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'Twisted' light--a new path for wireless communications.

A team of scientists based in the UK, Germany, New Zealand and Canada have taken an important step towards using 'twisted' light as a form of wireless, high-capacity data transmission which could make fibre-optics obsolete.

Scientists can 'twist' photons--individual particles of light--by passing them through a special type of hologram, similar to that on a credit card, giving the photons a twist known as optical angular momentum.

While conventional digital communications use photons as ones and zeroes to carry information, the number of intertwined twists in the photons allows them to carry additional data--something akin to adding letters alongside the ones and zeroes. The ability of twisted photons to carry additional information means that optical angular momentum has the potential to create much higher-bandwidth communications technology.

"In an age where our global data consumption is growing at an exponential rate, there is mounting pressure to discover new methods of information carrying that can keep up with the huge uptake in data across the world," says Dr Martin Lavery, head of the Structured Photonics Research Group at University of Glasgow.

While optical angular momentum techniques have already been used to transmit data across cables, transmitting twisted light across open spaces has been significantly more challenging for scientists to date. Even simple changes in atmospheric pressures across open spaces can scatter light beams and cause the spin information to be lost.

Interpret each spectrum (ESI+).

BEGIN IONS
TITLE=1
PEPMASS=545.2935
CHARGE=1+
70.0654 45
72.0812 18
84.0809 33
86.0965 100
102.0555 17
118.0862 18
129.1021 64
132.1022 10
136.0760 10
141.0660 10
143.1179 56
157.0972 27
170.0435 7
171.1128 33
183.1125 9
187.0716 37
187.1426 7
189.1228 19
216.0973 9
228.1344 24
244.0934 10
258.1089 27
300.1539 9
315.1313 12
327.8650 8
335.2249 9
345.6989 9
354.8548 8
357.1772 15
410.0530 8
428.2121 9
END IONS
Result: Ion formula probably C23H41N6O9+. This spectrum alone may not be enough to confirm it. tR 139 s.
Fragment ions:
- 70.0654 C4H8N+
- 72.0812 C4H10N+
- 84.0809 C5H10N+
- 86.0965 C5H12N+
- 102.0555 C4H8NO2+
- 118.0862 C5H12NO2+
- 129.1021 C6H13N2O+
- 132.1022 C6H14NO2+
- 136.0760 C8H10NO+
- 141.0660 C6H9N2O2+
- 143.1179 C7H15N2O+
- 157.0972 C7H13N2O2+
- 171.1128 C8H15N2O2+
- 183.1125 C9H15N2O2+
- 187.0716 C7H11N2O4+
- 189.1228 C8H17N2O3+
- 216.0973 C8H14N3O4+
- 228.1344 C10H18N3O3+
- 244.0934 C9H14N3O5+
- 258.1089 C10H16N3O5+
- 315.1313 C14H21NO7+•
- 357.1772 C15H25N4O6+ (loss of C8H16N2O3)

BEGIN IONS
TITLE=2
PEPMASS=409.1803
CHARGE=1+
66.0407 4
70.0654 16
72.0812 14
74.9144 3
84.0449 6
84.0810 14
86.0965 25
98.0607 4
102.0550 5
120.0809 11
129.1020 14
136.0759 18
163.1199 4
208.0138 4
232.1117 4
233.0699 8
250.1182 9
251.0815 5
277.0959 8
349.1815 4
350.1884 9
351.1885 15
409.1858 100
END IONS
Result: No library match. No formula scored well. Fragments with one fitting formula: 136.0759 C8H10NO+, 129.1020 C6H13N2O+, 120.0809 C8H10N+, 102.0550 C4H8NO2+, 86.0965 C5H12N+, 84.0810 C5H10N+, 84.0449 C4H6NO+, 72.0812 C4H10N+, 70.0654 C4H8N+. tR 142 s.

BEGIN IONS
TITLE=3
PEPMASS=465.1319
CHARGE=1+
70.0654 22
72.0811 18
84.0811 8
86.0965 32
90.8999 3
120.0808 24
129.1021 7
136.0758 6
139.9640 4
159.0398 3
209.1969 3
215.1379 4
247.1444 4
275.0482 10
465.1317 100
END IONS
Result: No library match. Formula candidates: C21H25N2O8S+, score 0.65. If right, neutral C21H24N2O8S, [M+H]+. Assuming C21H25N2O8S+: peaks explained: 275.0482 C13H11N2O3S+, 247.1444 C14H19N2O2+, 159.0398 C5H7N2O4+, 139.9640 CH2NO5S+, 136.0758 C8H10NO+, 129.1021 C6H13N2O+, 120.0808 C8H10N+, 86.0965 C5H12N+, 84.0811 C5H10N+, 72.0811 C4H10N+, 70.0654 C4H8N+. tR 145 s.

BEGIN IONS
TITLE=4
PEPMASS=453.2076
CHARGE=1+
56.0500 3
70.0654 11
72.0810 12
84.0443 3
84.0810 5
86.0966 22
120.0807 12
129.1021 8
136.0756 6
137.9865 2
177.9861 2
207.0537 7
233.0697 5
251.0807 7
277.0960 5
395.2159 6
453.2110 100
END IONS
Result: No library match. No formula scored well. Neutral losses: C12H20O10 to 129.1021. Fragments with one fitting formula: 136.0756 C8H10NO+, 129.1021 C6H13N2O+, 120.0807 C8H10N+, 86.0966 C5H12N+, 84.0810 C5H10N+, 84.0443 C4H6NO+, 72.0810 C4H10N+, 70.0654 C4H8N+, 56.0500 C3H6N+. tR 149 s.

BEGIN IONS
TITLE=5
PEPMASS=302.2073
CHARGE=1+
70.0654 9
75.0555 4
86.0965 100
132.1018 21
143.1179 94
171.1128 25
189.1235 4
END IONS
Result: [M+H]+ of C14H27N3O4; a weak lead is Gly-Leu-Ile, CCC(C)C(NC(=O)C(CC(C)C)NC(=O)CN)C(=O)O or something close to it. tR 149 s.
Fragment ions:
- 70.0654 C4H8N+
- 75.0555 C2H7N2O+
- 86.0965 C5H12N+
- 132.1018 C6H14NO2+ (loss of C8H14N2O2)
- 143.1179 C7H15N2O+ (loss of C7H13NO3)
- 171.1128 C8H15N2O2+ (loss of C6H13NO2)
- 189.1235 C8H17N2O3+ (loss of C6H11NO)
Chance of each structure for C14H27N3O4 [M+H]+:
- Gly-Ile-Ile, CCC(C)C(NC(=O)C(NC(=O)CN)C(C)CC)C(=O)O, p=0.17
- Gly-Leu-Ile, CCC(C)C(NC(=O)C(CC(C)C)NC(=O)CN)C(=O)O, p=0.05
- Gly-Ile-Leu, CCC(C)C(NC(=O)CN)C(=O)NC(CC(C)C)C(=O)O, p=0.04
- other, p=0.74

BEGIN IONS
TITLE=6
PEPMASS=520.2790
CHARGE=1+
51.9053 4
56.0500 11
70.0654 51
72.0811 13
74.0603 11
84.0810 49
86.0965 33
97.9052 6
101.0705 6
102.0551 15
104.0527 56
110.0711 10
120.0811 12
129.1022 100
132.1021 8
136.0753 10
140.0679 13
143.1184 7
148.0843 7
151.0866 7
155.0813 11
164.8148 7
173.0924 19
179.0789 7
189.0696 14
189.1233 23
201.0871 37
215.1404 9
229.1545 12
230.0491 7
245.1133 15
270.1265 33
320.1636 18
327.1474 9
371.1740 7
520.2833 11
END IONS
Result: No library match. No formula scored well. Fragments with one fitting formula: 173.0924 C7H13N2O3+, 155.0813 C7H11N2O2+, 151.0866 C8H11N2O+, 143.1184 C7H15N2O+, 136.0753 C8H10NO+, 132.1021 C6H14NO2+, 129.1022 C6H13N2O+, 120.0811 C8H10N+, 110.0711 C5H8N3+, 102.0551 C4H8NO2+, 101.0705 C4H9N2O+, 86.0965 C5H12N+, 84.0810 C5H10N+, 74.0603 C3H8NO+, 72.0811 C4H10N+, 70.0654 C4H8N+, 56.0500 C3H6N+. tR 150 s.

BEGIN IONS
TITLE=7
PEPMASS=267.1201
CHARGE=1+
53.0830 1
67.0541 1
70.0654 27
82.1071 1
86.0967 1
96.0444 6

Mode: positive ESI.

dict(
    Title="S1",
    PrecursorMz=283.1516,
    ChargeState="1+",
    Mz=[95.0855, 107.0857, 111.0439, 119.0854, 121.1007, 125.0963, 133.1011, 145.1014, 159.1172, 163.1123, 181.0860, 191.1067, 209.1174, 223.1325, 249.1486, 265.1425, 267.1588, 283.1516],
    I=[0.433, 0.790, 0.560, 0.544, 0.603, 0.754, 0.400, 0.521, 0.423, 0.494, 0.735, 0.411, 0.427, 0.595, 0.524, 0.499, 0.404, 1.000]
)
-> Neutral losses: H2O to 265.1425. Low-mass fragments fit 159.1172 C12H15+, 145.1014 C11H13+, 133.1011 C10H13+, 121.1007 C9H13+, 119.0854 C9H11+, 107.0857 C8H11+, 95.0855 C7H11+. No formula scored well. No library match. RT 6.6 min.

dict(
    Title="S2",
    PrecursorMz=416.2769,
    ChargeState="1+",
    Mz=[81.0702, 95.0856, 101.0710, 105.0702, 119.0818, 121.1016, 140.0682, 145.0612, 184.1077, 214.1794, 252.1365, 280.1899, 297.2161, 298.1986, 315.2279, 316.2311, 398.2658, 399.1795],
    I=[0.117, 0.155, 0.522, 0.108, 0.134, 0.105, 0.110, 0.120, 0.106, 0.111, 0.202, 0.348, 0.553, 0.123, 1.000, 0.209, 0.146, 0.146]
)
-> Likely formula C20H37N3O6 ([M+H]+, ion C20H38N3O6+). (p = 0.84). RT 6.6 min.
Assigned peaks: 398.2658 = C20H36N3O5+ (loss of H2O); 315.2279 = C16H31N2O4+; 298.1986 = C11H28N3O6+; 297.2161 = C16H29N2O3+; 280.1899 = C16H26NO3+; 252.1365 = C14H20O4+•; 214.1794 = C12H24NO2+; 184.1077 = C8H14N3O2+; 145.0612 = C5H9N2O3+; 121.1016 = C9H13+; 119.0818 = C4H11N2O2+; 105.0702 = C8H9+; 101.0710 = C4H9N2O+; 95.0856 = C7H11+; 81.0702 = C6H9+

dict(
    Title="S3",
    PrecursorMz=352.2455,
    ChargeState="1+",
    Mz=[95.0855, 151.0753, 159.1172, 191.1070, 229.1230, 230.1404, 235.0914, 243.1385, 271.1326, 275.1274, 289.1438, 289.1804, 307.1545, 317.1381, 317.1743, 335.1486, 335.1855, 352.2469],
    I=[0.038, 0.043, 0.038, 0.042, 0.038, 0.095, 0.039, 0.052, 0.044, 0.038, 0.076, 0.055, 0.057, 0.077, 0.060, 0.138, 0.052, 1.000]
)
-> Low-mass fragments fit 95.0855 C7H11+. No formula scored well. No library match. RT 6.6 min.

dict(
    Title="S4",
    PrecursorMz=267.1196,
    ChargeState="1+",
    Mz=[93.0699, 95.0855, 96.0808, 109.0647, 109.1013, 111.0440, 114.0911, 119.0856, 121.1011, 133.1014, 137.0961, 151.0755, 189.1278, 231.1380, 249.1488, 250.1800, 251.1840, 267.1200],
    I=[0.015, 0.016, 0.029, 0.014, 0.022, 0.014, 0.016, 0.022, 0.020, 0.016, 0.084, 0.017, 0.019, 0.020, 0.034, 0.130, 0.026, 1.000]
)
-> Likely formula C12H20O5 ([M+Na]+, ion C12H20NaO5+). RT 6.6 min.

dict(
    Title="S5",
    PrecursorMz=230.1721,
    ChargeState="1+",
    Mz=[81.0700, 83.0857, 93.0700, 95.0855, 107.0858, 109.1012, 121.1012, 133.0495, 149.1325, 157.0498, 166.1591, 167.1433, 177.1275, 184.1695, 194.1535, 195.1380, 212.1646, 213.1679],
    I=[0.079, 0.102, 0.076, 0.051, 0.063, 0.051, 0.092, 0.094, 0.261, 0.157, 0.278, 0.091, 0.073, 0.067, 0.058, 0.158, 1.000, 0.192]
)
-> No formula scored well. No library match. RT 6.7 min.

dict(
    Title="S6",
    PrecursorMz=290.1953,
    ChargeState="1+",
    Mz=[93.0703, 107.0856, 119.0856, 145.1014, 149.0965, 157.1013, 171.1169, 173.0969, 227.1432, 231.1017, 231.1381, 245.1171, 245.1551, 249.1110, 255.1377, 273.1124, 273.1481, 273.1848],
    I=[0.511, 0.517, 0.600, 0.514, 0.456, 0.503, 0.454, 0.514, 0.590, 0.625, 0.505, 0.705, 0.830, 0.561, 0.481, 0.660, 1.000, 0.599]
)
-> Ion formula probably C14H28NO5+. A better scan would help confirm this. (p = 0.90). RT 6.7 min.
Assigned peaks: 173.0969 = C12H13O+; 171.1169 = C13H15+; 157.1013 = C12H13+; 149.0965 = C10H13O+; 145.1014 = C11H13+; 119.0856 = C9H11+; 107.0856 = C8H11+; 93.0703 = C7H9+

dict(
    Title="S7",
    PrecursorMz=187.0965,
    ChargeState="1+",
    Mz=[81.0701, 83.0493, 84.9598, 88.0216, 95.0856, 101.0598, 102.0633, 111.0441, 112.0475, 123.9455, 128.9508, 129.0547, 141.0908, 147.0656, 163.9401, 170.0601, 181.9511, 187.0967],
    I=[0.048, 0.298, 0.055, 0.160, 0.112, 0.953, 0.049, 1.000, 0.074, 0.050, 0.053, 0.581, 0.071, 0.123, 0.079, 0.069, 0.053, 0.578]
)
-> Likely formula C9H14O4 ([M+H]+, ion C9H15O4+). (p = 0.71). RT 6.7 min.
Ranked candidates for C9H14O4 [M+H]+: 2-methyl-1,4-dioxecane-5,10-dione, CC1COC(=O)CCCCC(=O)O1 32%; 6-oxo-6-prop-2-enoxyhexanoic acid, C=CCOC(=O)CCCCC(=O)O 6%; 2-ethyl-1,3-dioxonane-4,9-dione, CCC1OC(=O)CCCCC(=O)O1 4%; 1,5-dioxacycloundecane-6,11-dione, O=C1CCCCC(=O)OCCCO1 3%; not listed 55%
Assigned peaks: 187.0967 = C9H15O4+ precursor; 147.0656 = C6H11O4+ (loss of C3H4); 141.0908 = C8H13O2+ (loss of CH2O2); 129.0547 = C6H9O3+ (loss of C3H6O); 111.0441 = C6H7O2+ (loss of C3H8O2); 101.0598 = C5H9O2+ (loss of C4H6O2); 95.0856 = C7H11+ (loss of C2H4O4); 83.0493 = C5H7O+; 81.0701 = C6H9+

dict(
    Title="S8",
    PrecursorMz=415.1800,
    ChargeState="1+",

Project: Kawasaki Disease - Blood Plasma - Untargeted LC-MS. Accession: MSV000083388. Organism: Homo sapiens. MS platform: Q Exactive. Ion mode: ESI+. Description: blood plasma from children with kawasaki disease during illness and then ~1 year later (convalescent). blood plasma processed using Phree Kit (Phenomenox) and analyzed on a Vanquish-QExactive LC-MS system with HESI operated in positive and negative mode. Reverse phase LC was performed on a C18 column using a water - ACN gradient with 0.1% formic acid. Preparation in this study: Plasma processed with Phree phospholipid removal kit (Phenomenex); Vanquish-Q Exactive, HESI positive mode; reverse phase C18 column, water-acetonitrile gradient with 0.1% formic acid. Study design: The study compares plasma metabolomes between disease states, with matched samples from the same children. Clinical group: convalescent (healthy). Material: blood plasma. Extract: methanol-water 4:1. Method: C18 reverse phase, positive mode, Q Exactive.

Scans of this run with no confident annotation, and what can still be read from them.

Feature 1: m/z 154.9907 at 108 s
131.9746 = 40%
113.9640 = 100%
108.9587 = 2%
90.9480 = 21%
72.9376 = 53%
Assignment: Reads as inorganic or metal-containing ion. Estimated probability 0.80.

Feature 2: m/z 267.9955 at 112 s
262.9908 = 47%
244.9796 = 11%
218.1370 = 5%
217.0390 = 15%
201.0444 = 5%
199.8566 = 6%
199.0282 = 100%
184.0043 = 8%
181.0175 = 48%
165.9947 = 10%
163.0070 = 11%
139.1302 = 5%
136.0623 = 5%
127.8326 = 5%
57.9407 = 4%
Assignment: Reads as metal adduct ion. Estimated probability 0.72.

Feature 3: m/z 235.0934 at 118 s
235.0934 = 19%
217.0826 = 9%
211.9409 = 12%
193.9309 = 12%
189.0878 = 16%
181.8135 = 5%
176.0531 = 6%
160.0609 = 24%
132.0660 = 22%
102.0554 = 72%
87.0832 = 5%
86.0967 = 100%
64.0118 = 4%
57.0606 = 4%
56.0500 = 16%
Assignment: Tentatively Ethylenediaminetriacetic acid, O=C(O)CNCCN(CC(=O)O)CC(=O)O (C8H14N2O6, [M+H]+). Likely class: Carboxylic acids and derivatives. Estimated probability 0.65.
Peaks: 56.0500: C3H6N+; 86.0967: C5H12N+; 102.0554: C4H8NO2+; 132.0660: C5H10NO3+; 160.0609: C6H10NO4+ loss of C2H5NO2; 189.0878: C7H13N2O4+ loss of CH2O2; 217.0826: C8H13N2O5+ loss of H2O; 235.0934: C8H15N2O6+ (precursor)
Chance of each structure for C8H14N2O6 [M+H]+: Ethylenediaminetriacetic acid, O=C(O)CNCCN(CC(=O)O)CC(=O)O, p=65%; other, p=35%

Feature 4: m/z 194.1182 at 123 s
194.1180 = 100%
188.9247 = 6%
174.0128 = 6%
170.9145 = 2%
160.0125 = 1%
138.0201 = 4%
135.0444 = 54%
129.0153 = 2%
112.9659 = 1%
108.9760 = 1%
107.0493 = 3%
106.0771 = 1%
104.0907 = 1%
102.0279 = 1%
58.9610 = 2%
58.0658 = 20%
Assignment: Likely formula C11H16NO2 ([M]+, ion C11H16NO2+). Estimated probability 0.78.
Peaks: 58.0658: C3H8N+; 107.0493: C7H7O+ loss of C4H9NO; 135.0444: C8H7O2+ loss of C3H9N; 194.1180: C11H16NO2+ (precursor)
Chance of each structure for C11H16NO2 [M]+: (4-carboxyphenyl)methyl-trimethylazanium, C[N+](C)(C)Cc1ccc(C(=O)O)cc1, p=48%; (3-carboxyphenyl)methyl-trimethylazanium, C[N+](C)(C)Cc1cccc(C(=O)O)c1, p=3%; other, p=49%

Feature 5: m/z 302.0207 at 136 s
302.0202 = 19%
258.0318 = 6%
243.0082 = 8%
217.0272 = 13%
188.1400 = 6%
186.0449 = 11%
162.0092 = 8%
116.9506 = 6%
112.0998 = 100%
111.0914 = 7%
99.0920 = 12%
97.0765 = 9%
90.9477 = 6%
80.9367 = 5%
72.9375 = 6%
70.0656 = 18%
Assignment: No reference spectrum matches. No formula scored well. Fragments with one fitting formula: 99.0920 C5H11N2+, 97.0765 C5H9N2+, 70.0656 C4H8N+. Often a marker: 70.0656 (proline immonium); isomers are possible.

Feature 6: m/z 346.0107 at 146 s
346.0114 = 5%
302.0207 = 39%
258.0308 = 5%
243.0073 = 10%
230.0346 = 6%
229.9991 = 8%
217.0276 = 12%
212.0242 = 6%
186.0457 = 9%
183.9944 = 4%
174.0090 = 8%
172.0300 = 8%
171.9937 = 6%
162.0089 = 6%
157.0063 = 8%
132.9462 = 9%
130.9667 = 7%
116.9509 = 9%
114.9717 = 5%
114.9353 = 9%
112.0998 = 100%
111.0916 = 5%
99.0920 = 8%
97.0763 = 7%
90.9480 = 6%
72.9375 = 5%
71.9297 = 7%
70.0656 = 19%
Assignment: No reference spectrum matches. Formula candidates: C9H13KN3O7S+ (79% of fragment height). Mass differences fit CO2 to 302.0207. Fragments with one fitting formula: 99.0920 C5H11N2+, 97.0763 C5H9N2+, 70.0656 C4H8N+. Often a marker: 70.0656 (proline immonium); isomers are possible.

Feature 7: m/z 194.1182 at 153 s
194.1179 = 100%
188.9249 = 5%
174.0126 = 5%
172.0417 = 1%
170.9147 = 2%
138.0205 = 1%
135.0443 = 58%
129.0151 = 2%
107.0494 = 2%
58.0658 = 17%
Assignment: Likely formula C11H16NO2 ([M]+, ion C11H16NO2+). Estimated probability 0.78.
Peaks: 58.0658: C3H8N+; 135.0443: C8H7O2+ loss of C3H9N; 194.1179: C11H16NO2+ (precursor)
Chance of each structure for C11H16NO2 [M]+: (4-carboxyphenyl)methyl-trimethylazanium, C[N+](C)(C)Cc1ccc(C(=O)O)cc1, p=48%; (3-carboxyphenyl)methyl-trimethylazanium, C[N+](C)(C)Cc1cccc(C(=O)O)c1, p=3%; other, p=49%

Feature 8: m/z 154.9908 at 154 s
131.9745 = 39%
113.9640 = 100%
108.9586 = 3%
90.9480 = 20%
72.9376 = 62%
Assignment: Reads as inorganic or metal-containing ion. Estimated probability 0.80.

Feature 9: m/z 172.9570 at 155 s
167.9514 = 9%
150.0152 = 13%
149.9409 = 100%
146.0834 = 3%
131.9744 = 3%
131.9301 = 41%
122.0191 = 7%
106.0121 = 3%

Conducting field tests in a real urban environment in Erlangen, Germany, has revealed exciting new challenges that must be overcome before systems can be made commercially available. Previous studies had indicated the potential feasibility of OAM communication systems, but had not fully characterised the effects of turbulent air on the phase of the structured light propagating over links of this length.

The turbulent atmosphere used in this experiment highlighted the fragility of shaped phase fronts, particularly for those that would be integral to high-bandwidth data transfers. This study indicated the challenges future adaptive optical systems will be required to resolve. "However, with these new developments, we are confident that we can now re-think our approaches to channel modelling and the requirement it places on adaptive optics systems. We are getting ever closer to developing OAM communications that can be deployed in a real urban setting," added Lavery.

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Publication:Environmental Engineering
Geographic Code:4EUGE
Date:Dec 1, 2017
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